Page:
Updated CDC School Guidance Provides Layered Protective Approach That Can Be Adapted to Meet Community Needs


During the past year and a half, navigating education for our nation’s children in the midst of the largest epidemic in 100 years has been a topic of much discussion—and debate.

In my view, what’s essential is returning children to in-person learning, as not doing so will most definitely have negative effects on children’s mental health as well as leave many further behind in their educational progression. Of course, a return to in-person learning must be balanced with putting in place health protections to reduce the spread of COVID-19, thus protecting children and teachers, their families and the communities in which they live.

The Centers for Disease Control and Prevention’s (CDC) updated Guidance for COVID-19 Prevention in Kindergarten-12 Schools released today provides a framework for schools to achieve this purpose.

As a former state health officer and CDC leader, I know it is extremely difficult to provide guidance that can be used uniformly throughout the entire nation. So, those looking for guidance that provides a detailed, step-by-step checklist that can be applied the same way in every community will not find that kind of direction. That’s because each community is different, with potentially different local ordinances, differing vaccination coverage and varying levels of COVID-19 transmission.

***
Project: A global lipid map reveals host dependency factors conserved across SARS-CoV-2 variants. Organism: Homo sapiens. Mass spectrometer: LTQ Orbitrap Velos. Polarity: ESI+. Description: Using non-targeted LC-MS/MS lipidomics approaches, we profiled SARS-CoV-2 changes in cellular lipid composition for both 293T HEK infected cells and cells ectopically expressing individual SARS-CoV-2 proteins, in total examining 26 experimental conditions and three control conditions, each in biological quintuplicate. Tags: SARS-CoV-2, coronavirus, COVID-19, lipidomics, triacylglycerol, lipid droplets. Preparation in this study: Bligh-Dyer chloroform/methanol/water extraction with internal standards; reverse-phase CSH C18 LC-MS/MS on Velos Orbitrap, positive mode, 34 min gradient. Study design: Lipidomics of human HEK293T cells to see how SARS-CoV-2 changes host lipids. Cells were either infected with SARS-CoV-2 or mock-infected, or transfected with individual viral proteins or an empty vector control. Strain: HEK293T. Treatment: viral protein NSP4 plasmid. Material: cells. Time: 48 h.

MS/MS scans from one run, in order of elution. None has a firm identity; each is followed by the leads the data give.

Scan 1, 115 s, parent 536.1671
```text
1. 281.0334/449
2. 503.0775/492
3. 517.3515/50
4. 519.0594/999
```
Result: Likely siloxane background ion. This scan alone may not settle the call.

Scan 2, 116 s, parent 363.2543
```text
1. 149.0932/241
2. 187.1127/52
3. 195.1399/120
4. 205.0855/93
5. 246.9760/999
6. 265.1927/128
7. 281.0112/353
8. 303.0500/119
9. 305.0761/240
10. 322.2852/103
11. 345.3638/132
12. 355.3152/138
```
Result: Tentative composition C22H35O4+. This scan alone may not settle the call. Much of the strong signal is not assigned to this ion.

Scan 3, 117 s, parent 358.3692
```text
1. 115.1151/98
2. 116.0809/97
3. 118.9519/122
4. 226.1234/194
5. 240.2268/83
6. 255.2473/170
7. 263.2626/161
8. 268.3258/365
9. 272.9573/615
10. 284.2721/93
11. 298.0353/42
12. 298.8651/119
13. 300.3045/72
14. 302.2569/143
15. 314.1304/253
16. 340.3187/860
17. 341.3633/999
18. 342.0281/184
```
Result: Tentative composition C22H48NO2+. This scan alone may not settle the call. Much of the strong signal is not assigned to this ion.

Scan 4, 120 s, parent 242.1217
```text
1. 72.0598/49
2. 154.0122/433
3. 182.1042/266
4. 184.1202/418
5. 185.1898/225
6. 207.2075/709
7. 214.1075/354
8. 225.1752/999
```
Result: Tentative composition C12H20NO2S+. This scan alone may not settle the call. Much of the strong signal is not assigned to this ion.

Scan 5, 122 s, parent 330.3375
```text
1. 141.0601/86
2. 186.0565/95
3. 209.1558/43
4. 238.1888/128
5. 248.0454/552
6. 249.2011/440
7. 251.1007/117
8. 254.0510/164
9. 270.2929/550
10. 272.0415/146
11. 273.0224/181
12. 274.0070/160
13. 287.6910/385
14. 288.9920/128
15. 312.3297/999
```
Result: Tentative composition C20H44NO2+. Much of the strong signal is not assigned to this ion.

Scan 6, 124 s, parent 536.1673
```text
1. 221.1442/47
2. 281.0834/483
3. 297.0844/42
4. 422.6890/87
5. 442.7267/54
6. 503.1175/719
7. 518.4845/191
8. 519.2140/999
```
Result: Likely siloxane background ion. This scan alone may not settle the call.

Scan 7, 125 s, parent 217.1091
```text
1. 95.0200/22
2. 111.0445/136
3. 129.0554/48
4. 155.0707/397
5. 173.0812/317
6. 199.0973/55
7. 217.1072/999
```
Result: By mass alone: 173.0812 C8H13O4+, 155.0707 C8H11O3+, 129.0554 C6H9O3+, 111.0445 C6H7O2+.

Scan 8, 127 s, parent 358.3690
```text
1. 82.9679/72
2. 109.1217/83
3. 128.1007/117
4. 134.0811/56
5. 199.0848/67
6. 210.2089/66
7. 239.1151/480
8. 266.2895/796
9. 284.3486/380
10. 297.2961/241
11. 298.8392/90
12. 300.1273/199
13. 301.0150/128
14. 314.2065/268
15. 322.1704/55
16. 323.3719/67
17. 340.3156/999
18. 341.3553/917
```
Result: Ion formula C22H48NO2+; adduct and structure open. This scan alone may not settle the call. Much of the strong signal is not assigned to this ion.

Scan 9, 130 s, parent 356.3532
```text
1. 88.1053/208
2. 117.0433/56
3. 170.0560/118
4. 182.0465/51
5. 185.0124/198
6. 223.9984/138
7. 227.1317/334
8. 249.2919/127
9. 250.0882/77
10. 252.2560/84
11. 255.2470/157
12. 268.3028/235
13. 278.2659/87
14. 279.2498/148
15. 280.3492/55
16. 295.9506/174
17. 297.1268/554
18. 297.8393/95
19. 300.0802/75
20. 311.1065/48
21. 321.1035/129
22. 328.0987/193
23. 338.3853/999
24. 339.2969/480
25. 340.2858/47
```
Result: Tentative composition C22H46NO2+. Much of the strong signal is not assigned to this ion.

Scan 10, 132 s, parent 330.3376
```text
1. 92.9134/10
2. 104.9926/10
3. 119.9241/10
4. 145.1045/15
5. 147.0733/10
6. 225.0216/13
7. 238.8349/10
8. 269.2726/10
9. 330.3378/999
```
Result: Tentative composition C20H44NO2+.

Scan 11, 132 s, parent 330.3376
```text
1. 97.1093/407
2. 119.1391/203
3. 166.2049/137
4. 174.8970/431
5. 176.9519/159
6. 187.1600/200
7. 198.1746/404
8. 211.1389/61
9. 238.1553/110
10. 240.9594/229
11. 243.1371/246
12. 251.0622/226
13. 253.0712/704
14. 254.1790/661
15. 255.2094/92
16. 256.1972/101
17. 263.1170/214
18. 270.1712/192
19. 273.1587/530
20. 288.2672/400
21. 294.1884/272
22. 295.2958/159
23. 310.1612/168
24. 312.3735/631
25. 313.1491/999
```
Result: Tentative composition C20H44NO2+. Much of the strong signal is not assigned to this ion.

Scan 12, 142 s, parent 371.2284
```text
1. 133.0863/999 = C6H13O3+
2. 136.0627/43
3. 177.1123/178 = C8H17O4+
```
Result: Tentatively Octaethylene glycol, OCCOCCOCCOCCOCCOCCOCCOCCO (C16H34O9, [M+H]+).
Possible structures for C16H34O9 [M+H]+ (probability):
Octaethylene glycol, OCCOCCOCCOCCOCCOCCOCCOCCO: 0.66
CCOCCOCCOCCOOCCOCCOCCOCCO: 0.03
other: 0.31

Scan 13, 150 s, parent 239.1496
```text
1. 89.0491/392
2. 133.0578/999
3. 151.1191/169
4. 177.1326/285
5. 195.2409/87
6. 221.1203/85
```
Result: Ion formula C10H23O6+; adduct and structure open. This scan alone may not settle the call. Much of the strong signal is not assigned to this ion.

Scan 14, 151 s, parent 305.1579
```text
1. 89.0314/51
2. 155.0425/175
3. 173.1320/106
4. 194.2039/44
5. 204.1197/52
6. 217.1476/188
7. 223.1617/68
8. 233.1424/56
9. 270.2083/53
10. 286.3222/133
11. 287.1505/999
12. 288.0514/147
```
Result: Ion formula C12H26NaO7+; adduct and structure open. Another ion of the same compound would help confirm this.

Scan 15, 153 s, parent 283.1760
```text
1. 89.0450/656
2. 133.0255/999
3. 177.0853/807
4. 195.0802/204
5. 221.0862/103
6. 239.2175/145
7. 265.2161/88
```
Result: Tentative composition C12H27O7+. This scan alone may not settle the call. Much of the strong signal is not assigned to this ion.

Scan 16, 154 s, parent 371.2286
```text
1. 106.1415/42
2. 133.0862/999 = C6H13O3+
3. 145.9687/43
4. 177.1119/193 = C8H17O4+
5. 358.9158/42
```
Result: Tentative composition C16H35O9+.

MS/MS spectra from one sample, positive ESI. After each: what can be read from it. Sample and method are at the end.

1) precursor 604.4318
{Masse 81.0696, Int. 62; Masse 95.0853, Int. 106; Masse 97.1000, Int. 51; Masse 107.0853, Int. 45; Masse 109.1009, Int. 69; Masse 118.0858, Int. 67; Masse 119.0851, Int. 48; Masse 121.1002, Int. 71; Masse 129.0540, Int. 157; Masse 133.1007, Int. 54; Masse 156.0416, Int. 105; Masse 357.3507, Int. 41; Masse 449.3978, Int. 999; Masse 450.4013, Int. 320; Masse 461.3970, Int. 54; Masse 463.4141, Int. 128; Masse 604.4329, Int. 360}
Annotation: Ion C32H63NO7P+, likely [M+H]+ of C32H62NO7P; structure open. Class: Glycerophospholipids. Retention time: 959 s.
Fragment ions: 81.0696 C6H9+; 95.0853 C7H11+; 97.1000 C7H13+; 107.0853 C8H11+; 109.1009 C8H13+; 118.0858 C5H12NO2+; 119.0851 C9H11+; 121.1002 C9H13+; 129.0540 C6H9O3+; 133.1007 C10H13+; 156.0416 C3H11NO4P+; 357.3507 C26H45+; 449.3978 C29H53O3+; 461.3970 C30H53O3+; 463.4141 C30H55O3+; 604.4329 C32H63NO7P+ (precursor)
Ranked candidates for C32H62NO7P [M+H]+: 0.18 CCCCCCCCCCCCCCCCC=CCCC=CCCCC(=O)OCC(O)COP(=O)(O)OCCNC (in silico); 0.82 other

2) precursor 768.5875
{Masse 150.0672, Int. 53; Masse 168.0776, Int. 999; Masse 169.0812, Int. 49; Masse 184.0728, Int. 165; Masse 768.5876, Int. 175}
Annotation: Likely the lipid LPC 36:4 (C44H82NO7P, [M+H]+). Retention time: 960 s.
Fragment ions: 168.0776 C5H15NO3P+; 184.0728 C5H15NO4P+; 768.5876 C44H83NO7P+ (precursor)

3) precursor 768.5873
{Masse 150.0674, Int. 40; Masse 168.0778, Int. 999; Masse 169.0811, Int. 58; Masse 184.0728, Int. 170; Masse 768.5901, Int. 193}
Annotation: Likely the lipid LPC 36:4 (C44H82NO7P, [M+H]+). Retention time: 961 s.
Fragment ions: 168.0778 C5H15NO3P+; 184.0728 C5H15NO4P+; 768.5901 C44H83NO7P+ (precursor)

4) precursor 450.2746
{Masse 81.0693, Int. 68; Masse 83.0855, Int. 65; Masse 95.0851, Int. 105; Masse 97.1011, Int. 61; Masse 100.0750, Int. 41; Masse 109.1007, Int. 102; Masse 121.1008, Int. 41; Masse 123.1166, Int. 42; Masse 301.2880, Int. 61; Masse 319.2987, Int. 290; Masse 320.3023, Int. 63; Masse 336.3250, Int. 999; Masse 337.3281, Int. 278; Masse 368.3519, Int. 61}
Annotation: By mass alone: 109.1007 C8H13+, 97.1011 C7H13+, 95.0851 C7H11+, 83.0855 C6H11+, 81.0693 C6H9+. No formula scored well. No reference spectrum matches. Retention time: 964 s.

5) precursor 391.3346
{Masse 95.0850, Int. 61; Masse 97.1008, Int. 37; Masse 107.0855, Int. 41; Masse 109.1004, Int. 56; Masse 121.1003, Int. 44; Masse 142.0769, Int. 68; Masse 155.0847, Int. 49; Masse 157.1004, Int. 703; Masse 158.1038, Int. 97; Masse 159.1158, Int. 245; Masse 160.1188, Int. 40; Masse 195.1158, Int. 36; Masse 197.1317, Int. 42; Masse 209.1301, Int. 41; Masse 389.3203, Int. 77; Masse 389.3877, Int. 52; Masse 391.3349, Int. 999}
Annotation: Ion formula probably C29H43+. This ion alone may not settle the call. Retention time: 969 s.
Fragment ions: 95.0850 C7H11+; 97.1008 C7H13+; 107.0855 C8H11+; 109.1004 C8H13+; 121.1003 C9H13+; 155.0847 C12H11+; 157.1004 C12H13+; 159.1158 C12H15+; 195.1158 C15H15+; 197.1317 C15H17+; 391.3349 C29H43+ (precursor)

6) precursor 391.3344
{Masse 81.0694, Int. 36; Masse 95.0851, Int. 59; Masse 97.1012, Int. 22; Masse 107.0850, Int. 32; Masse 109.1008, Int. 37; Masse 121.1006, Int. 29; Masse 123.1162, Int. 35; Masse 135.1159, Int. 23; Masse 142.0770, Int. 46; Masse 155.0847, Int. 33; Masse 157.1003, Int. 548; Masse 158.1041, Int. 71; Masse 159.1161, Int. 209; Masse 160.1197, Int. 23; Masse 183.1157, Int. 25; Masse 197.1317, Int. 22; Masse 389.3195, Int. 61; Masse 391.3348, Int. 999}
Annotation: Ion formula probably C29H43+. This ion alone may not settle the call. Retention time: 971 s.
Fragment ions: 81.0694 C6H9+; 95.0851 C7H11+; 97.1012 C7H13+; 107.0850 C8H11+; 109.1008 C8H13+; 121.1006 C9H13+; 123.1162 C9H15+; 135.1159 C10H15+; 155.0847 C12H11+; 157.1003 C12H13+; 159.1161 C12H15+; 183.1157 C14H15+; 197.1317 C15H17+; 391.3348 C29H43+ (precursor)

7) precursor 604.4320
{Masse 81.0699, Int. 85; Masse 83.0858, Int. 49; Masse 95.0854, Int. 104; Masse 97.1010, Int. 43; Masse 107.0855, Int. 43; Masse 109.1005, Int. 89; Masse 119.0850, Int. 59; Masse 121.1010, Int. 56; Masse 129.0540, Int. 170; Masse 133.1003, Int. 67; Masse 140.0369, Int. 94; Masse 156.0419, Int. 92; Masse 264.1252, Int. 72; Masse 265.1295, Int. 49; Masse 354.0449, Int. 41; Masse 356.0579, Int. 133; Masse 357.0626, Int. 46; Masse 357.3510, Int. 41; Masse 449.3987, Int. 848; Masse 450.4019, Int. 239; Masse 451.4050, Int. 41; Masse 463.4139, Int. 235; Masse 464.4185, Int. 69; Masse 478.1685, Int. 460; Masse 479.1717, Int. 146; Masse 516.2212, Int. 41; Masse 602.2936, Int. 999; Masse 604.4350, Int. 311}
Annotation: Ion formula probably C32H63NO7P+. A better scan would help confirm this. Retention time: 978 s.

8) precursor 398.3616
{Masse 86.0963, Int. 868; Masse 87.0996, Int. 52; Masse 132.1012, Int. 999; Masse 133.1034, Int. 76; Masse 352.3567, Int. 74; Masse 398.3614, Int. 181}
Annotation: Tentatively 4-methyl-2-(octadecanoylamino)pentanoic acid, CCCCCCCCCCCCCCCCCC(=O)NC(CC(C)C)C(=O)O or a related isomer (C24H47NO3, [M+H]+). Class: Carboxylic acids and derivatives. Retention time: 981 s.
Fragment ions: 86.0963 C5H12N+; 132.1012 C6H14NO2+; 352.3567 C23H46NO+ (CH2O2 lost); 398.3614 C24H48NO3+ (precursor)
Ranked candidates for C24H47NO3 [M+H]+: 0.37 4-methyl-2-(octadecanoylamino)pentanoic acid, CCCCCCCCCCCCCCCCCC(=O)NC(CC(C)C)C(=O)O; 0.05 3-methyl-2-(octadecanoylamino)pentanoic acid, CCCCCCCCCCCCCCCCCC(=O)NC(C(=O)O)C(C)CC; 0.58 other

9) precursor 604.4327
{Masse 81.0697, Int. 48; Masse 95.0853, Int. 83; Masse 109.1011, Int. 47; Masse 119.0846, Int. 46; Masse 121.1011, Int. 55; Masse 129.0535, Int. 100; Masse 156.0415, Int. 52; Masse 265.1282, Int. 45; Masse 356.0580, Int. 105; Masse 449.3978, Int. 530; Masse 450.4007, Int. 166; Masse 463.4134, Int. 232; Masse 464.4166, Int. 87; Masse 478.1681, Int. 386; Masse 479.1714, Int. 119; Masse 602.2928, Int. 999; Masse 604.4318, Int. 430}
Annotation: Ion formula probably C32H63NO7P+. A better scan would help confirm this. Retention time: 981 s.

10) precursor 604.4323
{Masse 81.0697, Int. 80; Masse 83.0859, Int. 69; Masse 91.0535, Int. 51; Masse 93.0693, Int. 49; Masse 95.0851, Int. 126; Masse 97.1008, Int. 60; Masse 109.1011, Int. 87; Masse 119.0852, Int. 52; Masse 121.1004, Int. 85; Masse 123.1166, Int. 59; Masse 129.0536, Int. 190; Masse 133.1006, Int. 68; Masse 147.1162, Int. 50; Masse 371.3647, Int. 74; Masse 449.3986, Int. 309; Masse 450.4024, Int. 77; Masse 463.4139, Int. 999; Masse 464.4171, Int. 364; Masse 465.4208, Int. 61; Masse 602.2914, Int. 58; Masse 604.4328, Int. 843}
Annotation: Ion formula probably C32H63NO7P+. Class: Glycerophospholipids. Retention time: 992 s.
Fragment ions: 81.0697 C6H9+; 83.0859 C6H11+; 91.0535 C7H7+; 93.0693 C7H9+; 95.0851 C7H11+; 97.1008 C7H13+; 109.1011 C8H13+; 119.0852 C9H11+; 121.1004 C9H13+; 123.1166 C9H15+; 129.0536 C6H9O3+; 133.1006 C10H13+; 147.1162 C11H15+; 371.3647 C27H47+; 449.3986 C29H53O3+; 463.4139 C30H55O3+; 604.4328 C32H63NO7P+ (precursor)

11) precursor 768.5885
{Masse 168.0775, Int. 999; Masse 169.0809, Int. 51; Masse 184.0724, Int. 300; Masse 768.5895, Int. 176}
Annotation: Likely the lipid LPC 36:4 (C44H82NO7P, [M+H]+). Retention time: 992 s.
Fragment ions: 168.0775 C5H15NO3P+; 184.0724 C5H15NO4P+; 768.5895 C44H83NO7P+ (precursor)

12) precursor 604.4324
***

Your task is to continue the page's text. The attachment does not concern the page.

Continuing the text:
Today, vaccination is the leading public health prevention strategy to ending the COVID-19 pandemic, and promoting vaccination for those eligible—students, teachers and staff—can help schools safely return to in-person learning as well as extracurricular activities, including sports.

The trouble is that many schools serve children under the age of 12 who are not yet eligible for vaccination. Therefore, CDC’s updated guidance emphasizes implementing layered prevention strategies to protect those who are not fully vaccinated. This layering includes a combination of protective actions, such as screening and testing, mask-wearing, ventilation, hand washing and covering coughs and sneezes, staying home when sick and more.

As conditions change, schools should work closely with local health officials to monitor community transmission, vaccine coverage, screening testing and outbreaks to make decisions on prevention strategies. When appropriate, strategies should be removed one at a time and any developments should be monitored before other adjustments are made.

While remote learning has been essential in ensuring continuity in education for those across the educational spectrum, a key priority after more than a year of remote learning is a return to in-person learning. CDC’s updates—importantly—provide schools, teachers and staff with guidance that can help meet this goal.

Dr. Judy Monroe
Judy Monroe, MD, is president and CEO of the CDC Foundation.